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Discussion Starter #1 (Edited)
Hi All,

I've had my engine and transmission rebuilt on my '07 Elise, since I wore them out with lots of tracking. As part of the rebuild, my mechanic installed stronger clutch springs, so it takes much more pedal effort to disengage the clutch. He's also bled the clutch twice.

Due to all the changes, my clutch engagement point is very strange. When I need to disengage the clutch, I have to push the pedal all the way to the floorboard, and even then, I think it's partially engaged because I have a little bit of difficulty getting the car out of gear, I have to fight a little bit against the transmission. When I'm in first gear and trying to get moving, the issue is the opposite, I have to let the clutch out almost all the way to the end of pedal travel before it starts engaging, and then it goes from 0% to 100% almost immediately, leading to some jerky driving. Shifting from gear to gear, it's a combination of the two, I have to get it all the way to the floor to disengage, then let it out almost all the way to engage.

I'm at a loss as to what's causing this, because it's inconsistent with air in the system. The master or slave cylinders don't seem to leak, since I can press the clutch in for quite a while and it doesn't seem to re-engage as it would with leaky pistons.
 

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what year is your car?

Some of the cars 2008+ (the cars with launch control), I think, had a delay valve "damper" in the clutch hydraulics. Which could be delaying the release of the pressure plate as you release the pedal. That could make the bite point higher. Some people bypass that delay valve.

What brand is the clutch and especially the pressure plate? The pressure plate springs could be more digressive (non-linear over center springs), making it feel non-linear. It could also be that the flywheel was machined, and now has an incorrect step height for the friction surface, which could change the clamp load and the adjustment of the clutch hydraulics, making the throw less than required to fully release the clutch.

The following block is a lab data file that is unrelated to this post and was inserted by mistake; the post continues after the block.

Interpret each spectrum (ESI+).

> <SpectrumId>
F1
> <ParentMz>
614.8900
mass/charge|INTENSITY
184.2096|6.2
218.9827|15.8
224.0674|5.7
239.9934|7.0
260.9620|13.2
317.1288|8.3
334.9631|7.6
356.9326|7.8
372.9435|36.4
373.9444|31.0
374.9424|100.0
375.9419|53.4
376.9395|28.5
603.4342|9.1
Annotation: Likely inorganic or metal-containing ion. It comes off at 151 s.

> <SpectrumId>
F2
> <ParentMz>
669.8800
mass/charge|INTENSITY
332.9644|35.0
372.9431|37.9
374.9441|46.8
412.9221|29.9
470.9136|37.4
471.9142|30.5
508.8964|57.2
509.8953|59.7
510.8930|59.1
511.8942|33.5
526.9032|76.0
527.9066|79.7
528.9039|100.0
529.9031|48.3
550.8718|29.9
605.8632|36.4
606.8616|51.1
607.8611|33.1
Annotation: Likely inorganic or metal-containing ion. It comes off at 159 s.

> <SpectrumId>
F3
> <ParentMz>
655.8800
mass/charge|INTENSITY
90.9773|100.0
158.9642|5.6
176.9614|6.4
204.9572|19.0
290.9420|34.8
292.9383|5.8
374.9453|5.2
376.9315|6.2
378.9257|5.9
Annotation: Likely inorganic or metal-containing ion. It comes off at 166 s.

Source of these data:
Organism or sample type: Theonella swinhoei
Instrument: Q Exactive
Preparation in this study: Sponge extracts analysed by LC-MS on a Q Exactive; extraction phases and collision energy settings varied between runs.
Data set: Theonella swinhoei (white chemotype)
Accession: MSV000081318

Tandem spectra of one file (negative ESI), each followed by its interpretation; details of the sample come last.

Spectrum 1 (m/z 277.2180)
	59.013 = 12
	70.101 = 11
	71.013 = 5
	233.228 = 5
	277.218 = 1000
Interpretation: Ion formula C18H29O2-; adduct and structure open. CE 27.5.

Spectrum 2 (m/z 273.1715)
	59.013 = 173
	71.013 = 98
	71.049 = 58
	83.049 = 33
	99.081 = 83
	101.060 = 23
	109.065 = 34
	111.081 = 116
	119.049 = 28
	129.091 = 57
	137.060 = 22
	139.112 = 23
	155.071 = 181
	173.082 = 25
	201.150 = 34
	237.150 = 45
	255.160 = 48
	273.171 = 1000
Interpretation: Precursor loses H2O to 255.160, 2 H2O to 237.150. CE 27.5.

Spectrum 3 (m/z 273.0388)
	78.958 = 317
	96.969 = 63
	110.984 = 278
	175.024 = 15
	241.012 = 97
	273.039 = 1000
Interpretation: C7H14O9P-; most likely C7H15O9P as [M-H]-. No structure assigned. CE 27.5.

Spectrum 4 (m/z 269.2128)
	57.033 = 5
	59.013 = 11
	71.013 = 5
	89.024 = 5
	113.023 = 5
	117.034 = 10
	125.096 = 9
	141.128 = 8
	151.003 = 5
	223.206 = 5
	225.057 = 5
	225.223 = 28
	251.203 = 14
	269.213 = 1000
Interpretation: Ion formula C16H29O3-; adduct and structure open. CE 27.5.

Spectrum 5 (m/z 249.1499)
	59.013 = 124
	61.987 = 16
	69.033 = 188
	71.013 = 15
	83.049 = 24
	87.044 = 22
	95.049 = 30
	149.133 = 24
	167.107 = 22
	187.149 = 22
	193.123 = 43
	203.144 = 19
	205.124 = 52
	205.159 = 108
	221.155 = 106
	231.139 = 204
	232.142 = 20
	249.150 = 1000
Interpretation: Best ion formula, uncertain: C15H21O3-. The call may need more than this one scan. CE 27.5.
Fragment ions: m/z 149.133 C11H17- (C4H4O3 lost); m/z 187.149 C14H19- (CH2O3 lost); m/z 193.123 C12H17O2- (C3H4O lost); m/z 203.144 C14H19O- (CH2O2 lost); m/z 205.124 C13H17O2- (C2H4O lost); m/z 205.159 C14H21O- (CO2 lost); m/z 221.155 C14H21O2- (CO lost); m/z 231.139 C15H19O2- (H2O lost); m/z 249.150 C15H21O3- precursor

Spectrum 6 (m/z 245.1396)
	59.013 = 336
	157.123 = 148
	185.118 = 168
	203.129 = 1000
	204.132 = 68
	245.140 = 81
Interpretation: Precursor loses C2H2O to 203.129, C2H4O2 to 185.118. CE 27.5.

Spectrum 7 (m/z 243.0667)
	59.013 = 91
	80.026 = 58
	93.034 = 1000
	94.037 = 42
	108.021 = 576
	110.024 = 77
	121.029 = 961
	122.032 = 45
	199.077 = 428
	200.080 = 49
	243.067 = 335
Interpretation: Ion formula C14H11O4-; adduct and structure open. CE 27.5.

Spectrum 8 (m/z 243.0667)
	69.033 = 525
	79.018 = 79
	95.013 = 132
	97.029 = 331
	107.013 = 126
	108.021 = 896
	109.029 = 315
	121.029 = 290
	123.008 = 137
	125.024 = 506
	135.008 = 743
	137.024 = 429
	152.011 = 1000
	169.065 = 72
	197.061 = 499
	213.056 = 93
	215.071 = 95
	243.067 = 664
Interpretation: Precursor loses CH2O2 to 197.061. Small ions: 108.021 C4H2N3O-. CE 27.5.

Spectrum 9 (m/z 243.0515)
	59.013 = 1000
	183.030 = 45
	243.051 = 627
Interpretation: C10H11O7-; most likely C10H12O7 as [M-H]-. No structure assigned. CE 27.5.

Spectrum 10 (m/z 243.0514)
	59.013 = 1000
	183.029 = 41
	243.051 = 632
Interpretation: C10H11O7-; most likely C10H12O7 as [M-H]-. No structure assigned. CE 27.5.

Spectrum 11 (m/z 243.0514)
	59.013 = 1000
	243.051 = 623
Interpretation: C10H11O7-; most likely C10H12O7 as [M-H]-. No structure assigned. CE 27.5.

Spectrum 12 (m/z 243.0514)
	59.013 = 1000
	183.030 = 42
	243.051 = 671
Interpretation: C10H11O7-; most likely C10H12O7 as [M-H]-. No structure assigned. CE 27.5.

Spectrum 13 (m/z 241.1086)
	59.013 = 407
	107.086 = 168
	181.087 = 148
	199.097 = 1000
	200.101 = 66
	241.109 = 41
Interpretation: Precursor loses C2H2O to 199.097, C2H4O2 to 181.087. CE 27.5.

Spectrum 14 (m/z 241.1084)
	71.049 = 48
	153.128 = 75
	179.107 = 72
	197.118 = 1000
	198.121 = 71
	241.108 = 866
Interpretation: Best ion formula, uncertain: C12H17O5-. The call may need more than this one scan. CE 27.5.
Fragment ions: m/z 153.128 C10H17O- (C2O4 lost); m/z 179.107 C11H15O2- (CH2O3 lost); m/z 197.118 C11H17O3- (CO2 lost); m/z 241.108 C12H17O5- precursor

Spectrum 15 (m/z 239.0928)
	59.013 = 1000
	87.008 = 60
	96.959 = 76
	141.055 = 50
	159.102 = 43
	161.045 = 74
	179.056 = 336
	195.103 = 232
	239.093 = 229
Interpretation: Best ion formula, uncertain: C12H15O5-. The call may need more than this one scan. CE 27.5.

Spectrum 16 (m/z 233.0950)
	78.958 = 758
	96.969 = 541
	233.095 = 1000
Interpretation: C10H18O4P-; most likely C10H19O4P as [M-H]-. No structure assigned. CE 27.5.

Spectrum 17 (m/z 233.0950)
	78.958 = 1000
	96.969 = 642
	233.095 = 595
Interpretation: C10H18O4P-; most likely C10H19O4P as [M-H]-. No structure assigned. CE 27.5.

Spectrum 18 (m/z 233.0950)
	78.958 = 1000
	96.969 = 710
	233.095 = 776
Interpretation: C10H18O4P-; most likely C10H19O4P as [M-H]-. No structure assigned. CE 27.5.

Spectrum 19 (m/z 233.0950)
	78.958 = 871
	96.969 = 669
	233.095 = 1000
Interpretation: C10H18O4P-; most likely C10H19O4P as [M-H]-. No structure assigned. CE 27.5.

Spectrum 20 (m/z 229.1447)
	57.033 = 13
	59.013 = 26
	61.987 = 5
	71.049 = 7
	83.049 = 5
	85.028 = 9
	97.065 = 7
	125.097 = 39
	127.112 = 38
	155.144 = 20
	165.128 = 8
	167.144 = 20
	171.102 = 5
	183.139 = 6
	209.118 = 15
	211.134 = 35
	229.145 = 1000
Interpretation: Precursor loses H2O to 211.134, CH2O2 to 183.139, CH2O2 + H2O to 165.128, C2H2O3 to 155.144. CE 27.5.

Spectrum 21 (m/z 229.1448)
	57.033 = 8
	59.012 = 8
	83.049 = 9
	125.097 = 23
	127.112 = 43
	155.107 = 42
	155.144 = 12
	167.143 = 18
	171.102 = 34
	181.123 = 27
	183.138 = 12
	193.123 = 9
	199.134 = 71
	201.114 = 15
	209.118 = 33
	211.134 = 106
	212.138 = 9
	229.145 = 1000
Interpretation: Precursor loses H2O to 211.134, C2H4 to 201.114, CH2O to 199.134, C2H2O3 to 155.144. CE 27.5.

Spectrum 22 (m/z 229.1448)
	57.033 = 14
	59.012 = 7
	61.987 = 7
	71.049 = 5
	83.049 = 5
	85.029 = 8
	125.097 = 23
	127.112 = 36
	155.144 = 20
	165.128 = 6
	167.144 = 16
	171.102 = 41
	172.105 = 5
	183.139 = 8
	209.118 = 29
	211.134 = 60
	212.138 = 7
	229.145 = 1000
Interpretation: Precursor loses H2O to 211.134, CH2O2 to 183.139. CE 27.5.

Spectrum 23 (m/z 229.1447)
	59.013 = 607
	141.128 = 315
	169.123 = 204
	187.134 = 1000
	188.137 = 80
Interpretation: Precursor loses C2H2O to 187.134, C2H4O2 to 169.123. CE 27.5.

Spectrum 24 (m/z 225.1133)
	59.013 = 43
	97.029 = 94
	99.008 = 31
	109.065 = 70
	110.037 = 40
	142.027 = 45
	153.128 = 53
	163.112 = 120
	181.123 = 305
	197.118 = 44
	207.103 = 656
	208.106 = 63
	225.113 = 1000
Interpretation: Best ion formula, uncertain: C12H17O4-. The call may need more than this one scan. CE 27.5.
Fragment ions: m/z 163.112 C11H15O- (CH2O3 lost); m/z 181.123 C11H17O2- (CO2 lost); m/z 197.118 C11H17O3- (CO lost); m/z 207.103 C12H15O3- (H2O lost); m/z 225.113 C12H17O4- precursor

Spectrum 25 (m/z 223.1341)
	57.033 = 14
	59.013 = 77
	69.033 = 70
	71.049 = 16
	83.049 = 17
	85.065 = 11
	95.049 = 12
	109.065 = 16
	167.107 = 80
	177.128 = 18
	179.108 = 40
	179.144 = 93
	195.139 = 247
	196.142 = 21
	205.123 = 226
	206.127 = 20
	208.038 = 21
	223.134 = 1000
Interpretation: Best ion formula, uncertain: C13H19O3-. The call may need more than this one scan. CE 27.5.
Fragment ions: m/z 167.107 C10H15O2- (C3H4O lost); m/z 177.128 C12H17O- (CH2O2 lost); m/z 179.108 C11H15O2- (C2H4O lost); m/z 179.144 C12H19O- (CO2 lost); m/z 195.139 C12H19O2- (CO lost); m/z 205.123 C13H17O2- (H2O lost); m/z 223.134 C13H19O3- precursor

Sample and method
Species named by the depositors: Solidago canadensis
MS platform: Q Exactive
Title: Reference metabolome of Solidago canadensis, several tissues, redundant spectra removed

Otherwise I suppose it could be fluid going past the master/slave cylinder piston seals reducing the piston effectiveness, reducing throw and slowing release.
 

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Discussion Starter #3
Thanks. Mine is a 2007, so maybe it doesn't have the damper. I'll find out what parts he used.
 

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I am suspecting something with the 'upgraded' parts

try this:

under light power in a higher gear, slowly depress the clutch till you get it to slip

where is it?
If it is up high then I suspect that the difficulty getting into gear is something along the lines of what VG mentioned, or perhaps a poorly fitting clutch disk/shaft causing drag on the clutch plate and difficulty getting into gear

IF it is down low then well, I dunno, might be two things going on

I have had hydraulic clutches act oddly when there is too much slop in the system, the slave rod would back up and you would have to hit the clutch twice after driving for a while, but then it would be fine after that until it backed up again. Took me a while to figure that out[I don't think that can happen in this system BTW]
 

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Discussion Starter #5
Mystery solved. One of the clutch dampener springs shattered, and pieces of it were wedged in around the bearing and fork. It finally gave up completely and seized on me during a track day.
 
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